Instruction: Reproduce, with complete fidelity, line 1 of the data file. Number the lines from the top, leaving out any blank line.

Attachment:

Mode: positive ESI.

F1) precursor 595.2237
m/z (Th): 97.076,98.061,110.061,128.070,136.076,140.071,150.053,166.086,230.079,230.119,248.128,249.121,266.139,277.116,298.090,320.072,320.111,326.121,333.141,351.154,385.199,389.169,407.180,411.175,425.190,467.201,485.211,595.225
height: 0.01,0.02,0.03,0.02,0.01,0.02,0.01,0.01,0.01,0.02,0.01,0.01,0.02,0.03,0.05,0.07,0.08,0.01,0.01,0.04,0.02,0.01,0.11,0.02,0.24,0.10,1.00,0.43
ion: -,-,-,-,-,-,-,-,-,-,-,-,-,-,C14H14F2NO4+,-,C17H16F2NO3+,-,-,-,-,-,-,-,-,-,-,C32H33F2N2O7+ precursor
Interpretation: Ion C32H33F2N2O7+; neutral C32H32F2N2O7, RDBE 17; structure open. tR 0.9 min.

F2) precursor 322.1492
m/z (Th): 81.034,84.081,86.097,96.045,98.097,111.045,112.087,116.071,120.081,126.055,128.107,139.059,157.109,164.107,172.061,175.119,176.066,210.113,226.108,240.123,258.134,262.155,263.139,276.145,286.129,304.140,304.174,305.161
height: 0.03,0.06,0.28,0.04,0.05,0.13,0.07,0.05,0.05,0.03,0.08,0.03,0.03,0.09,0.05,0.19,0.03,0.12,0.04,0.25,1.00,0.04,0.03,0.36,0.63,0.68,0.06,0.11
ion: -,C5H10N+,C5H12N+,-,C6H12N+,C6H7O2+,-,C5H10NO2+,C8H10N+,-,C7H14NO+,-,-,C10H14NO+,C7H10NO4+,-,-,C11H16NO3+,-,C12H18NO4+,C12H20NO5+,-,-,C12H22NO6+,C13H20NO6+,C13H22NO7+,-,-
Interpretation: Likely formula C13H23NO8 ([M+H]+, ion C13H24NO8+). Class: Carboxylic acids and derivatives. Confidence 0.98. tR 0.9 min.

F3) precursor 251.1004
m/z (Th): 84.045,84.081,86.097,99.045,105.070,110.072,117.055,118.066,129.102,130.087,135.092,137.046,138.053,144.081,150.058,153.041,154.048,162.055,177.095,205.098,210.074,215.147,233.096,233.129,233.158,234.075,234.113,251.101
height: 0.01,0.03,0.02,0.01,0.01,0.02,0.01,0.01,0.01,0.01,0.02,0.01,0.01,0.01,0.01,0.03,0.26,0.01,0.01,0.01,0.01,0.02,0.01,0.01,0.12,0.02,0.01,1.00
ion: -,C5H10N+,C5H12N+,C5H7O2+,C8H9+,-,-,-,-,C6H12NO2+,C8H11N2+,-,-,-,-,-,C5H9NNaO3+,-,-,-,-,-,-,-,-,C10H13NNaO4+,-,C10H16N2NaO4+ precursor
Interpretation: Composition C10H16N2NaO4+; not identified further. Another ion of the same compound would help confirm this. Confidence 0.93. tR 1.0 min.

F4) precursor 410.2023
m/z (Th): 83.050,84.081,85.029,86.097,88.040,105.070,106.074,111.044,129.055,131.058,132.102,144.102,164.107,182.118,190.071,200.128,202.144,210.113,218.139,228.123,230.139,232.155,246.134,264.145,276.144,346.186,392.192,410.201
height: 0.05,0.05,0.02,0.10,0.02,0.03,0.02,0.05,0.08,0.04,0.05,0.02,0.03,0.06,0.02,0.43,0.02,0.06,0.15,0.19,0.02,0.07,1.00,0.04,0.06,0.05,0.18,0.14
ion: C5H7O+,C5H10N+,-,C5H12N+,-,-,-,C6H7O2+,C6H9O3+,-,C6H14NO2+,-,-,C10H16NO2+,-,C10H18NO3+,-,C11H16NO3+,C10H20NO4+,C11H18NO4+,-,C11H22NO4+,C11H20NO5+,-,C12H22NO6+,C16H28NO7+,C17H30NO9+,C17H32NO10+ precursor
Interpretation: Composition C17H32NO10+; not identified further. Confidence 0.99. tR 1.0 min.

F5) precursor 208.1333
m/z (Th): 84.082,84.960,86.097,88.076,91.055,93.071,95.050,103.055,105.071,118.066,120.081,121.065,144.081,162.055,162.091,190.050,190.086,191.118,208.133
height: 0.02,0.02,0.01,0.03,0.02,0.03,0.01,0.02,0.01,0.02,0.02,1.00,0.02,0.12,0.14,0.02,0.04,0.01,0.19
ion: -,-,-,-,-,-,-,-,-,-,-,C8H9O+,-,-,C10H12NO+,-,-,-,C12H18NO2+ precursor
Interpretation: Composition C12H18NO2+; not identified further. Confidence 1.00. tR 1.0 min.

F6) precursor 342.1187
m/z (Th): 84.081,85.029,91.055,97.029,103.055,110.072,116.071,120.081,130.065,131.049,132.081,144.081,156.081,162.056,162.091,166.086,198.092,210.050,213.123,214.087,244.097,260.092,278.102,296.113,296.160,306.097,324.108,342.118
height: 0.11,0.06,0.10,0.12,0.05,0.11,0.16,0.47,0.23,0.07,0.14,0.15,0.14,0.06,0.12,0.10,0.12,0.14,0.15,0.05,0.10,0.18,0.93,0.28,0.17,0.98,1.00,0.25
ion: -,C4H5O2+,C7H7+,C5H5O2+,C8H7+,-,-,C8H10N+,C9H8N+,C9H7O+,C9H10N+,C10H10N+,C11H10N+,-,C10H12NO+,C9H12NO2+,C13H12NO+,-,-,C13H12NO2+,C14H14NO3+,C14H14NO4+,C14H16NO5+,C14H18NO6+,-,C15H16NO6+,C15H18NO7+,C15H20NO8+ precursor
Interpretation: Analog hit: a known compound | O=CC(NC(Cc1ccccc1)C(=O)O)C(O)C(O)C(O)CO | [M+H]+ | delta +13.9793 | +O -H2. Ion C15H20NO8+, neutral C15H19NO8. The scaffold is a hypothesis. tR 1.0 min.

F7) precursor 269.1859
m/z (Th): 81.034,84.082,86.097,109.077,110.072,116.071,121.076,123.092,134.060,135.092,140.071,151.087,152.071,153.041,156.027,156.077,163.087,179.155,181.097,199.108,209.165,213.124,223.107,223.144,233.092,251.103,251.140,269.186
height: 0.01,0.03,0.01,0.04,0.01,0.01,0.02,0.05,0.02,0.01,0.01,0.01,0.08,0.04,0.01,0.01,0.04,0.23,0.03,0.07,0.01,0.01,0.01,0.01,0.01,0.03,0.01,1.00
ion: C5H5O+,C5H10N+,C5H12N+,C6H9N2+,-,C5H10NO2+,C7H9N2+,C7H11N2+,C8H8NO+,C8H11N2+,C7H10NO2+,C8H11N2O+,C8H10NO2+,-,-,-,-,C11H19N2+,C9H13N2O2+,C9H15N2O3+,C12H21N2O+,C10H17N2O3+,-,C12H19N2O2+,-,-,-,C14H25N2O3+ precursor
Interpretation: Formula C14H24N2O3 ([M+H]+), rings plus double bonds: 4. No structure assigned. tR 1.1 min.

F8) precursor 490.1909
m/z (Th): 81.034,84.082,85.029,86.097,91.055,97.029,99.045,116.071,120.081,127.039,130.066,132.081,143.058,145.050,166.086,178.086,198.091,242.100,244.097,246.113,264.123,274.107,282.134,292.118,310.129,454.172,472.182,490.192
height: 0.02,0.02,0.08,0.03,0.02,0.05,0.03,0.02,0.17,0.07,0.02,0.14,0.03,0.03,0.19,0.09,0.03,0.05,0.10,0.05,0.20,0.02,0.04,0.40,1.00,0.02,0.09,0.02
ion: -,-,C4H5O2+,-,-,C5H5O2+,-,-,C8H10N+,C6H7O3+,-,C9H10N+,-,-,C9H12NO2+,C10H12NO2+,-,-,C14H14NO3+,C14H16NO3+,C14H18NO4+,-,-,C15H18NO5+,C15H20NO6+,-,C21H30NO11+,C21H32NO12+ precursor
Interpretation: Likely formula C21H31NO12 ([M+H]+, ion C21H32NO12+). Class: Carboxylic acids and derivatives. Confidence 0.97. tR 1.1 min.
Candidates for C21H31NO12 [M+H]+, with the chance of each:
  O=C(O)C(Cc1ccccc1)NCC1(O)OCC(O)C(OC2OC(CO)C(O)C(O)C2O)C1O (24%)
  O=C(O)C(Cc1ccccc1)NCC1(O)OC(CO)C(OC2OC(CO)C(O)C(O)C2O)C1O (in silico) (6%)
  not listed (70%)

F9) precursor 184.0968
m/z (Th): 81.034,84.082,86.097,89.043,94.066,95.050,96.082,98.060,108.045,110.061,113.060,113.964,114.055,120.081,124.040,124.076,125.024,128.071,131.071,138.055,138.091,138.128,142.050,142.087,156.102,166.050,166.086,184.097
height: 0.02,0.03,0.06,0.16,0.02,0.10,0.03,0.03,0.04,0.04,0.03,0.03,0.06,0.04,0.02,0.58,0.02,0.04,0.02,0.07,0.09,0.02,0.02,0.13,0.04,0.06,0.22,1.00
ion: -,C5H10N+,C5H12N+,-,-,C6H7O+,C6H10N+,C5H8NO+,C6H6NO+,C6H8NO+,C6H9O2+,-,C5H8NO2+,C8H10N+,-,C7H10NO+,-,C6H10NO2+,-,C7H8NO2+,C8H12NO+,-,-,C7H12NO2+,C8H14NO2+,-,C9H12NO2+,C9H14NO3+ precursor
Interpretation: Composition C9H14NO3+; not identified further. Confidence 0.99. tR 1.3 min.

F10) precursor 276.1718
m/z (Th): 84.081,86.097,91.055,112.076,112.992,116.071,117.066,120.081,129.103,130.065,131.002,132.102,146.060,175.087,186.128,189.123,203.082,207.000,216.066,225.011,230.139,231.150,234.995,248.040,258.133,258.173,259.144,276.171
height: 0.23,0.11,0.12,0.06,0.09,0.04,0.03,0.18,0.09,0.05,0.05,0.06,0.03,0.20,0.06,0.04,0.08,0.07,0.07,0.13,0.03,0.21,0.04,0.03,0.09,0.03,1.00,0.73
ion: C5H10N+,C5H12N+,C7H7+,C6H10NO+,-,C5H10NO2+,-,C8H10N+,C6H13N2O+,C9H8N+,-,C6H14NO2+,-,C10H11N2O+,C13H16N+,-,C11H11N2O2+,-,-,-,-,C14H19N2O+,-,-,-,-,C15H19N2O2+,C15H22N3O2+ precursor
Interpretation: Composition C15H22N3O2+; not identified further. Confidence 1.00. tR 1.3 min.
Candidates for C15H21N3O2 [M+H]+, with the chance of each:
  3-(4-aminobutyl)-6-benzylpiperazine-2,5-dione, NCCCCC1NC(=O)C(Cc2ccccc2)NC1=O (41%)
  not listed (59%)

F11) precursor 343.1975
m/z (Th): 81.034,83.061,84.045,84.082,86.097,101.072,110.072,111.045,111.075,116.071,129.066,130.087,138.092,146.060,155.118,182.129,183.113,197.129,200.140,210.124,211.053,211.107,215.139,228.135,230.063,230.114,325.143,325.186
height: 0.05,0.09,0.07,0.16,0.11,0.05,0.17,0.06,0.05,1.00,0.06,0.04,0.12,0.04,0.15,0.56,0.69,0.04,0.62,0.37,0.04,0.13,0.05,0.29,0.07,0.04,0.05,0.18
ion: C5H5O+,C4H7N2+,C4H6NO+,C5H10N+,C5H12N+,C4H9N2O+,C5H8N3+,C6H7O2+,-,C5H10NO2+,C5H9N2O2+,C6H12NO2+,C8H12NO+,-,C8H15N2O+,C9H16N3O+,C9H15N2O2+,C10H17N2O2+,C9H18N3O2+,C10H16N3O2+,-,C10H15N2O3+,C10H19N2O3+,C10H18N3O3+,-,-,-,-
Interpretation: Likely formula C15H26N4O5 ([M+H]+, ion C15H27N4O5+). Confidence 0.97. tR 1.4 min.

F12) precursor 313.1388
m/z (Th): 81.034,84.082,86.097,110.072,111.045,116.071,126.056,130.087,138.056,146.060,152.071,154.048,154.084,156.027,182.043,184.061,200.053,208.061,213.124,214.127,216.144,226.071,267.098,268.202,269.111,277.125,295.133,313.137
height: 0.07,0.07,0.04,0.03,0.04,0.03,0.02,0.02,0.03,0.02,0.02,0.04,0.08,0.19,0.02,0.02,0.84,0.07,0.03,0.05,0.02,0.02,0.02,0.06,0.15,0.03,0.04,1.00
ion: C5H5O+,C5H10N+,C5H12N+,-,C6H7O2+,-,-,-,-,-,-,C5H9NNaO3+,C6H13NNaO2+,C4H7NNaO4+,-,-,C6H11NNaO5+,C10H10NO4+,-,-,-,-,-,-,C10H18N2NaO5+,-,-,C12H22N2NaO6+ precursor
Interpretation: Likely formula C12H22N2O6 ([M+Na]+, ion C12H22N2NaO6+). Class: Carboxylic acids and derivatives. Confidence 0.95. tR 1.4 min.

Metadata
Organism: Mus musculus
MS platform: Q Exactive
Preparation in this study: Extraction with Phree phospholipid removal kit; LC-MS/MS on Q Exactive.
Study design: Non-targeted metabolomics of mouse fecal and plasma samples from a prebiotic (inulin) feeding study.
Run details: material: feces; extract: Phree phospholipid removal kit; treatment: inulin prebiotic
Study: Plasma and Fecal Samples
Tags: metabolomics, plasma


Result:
Mode: positive ESI.